There has been a big switch in recent years from road running to off-road running. This could be due to the greater freedom that this type of running gives the athlete, but also because off-road running is generally considered better for injury prevention as the ground is often more forgiving and softer; good for an impact loading sport like running.
Due to the nature of the terrain and under-foot conditions, there has been a radical rethink about the type of running shoes needed to tackle often wet conditions.
Due to the nature of the terrain and under-foot conditions, there has been a radical rethink about the type of running shoes needed to tackle often wet conditions. Existing road shoes were considered not suitable, as grip was minimal in wet, slippy conditions.
The uppers of the off-road shoe were made to be more hard wearing, as the terrain often causes more wear on the outside of the shoe compared to road running. The outer of the shoes were made more rugged looking and often had extra protection around the toe area (to stop stones hitting the toes and bruising them).
Laces were changed to offer better grip when wet and the placing of the lacing system has been changed slightly to offer a better, firmer grip on the foot. Colours have also changed. Gone is the uniformly white running shoe and in have come more mountain colours and darker tones. This has created a very different looking shoe that offers the manufacturers more scope to personalise their brands.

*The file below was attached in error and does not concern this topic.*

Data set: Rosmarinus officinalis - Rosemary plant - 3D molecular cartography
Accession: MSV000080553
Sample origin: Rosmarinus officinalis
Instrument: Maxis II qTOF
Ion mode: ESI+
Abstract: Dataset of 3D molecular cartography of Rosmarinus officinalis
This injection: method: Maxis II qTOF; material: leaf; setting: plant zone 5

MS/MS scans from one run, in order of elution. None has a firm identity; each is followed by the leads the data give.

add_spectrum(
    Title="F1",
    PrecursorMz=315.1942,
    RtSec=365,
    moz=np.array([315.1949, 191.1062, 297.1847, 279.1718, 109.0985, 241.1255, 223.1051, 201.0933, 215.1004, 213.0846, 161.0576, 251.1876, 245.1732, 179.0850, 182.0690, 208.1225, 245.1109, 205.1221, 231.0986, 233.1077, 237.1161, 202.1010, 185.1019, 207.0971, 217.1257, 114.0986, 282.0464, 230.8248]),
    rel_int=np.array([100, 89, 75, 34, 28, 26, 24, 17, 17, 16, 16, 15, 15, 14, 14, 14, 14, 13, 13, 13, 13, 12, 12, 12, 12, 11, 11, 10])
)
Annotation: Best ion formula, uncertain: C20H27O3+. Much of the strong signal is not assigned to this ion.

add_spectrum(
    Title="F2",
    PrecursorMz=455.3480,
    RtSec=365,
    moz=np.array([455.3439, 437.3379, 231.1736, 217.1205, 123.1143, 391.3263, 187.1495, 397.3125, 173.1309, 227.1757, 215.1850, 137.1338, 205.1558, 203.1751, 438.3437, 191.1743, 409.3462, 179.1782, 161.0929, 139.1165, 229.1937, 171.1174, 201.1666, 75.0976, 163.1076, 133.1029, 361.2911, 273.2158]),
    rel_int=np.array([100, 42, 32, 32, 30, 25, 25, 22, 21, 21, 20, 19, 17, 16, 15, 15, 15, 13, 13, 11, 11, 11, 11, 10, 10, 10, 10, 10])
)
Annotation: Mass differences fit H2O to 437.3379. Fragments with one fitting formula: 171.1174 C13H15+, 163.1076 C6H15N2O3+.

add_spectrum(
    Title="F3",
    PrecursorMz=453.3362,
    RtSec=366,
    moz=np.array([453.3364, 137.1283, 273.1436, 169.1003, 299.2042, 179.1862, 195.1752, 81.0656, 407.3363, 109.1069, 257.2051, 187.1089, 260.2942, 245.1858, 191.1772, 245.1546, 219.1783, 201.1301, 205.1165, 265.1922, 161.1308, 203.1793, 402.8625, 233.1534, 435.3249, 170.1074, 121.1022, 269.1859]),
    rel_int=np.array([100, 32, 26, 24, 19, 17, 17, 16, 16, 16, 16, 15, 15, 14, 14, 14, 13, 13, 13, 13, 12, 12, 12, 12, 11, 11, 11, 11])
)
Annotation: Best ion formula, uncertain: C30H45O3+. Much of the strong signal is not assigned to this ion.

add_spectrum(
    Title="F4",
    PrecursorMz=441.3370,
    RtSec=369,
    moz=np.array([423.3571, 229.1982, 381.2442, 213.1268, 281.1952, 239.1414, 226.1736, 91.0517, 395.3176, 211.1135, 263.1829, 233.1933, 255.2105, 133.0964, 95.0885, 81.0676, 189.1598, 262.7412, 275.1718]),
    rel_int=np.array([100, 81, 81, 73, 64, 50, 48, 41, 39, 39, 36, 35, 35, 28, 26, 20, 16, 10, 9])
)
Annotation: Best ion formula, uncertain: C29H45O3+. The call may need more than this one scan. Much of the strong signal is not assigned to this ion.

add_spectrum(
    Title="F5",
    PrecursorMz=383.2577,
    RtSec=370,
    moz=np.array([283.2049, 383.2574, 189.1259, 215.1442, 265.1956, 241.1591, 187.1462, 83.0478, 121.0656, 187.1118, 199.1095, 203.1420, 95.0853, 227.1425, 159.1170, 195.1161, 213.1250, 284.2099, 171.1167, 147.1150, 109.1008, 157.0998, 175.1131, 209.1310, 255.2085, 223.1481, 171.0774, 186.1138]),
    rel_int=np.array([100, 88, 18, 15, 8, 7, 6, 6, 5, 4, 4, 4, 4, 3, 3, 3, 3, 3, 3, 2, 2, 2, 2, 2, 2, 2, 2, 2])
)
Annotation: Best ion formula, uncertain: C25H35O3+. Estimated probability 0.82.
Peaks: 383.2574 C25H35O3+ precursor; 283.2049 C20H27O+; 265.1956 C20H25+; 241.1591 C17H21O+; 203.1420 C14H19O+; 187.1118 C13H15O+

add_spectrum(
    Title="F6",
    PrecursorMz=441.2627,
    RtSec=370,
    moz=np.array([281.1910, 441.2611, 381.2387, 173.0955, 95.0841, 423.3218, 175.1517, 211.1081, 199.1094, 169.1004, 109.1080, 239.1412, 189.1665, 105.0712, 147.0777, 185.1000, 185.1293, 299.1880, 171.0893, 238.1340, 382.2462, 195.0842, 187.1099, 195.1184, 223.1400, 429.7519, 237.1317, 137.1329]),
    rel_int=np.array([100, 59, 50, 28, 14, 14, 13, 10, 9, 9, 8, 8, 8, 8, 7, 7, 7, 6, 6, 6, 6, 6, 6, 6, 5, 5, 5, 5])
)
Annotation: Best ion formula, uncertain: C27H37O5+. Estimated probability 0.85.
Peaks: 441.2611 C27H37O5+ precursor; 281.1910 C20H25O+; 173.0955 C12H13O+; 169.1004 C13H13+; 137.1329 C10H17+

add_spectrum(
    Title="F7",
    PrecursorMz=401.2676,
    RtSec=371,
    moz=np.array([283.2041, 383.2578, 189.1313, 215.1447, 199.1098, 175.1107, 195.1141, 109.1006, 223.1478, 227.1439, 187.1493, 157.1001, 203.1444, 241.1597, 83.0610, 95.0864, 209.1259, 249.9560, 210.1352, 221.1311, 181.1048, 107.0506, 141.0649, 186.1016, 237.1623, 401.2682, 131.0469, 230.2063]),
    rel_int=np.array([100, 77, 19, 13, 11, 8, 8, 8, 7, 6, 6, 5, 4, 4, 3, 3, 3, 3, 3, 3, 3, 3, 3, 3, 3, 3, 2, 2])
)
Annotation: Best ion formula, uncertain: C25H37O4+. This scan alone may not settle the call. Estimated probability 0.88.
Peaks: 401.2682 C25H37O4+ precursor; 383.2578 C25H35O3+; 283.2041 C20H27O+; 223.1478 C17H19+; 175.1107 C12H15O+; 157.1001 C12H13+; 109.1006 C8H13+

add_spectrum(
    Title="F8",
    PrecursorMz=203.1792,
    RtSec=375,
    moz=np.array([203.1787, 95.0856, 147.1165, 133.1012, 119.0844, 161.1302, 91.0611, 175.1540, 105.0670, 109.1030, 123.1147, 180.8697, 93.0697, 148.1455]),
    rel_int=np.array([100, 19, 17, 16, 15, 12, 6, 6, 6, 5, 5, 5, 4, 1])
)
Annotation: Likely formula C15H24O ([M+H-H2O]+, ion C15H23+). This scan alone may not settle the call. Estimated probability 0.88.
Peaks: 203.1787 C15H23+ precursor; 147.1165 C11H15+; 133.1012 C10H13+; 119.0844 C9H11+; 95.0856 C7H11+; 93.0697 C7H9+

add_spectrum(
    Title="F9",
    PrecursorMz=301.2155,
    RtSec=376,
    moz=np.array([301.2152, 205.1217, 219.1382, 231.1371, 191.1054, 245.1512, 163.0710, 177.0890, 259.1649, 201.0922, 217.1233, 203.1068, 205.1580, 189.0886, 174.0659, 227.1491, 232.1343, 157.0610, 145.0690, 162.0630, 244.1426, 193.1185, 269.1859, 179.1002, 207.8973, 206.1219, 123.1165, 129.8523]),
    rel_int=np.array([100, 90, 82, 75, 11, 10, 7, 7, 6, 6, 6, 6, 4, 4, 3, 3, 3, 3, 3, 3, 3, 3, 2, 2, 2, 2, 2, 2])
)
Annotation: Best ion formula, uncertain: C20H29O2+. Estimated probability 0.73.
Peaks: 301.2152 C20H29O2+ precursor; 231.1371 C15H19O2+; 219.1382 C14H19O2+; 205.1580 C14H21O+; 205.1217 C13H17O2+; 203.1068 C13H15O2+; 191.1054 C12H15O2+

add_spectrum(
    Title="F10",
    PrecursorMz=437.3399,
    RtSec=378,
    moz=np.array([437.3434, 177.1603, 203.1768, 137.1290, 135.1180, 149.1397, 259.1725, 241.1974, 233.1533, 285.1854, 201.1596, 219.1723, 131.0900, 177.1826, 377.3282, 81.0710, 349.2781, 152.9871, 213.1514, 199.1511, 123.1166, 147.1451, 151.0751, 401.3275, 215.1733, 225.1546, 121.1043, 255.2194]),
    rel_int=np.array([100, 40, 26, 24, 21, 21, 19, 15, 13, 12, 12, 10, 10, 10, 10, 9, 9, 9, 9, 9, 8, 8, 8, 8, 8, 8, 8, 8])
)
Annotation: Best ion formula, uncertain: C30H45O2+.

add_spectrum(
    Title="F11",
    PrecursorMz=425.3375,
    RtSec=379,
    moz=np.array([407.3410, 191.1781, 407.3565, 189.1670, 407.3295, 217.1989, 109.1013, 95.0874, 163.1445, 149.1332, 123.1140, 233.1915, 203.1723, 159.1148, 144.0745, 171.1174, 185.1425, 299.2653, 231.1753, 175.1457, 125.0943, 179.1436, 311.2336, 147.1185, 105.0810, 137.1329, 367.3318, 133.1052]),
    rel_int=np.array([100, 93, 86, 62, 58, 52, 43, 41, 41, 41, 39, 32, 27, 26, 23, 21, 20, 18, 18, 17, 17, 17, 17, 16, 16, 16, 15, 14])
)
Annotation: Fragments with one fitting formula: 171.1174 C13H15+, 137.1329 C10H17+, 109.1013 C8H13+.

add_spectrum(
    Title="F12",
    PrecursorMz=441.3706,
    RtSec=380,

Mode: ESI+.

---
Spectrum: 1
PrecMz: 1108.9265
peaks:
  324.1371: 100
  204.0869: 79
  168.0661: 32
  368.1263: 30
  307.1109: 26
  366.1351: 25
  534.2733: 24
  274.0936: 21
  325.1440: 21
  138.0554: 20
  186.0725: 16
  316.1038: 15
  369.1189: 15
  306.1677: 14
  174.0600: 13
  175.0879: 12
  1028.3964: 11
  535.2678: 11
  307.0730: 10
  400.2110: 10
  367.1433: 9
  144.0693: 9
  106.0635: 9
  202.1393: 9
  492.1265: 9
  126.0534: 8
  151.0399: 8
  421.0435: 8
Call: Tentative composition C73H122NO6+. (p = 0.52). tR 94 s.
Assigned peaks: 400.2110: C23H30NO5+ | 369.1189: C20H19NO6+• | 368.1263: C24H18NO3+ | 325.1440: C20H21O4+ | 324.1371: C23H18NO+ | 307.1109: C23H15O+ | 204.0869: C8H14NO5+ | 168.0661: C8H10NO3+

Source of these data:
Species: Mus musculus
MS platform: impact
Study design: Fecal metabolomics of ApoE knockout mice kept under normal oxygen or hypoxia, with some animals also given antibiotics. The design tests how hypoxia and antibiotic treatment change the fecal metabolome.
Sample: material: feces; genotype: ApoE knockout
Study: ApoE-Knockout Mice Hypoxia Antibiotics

As the ground is often softer and there are more obstacles to avoid, for example stones and branches on the ground, shoes have been designed to be lower profile and hug the ground more. Cushioning is still important, but not as important as for hard road surfaces, when extra shock absorption is needed. Off-road shoes need to offer cushioning linked into grip and ground hugging capabilities. The cushioning has been reduced only by a few millimetres but the look suggests a much sleeker, low profile shoe.
Grip is an important factor in the success of off-road shoes. There needs to be plenty of grip when you venture onto the trails or hills or even just on wet grass. This is usually in the form of bigger and more aggressive studs, or grooves on the soles of the shoe. The heel strike area also will be more rugged compared to a flat road shoe area. This is because the heel is the first area to hit the ground when running (for most people anyway), so needs to offer good grip and a smooth transition through to the forefoot toe-off. Again, larger groves, or more aggressive studs are usually found here, but they are normally closer together to offer even more grip.
Off-road shoes can be worn on the roads, but the reduction of conventional cushioning means they feel hard and the extra grip offered on the grass and mud doesn’t work well on roads.
Off-road shoes can be worn on the roads, but the reduction of conventional cushioning means they feel hard and the extra grip offered on the grass and mud doesn’t work well on roads. For short runs across roads they will be fine, but you need to think of off-road shoes as a different type of shoe for a different terrain.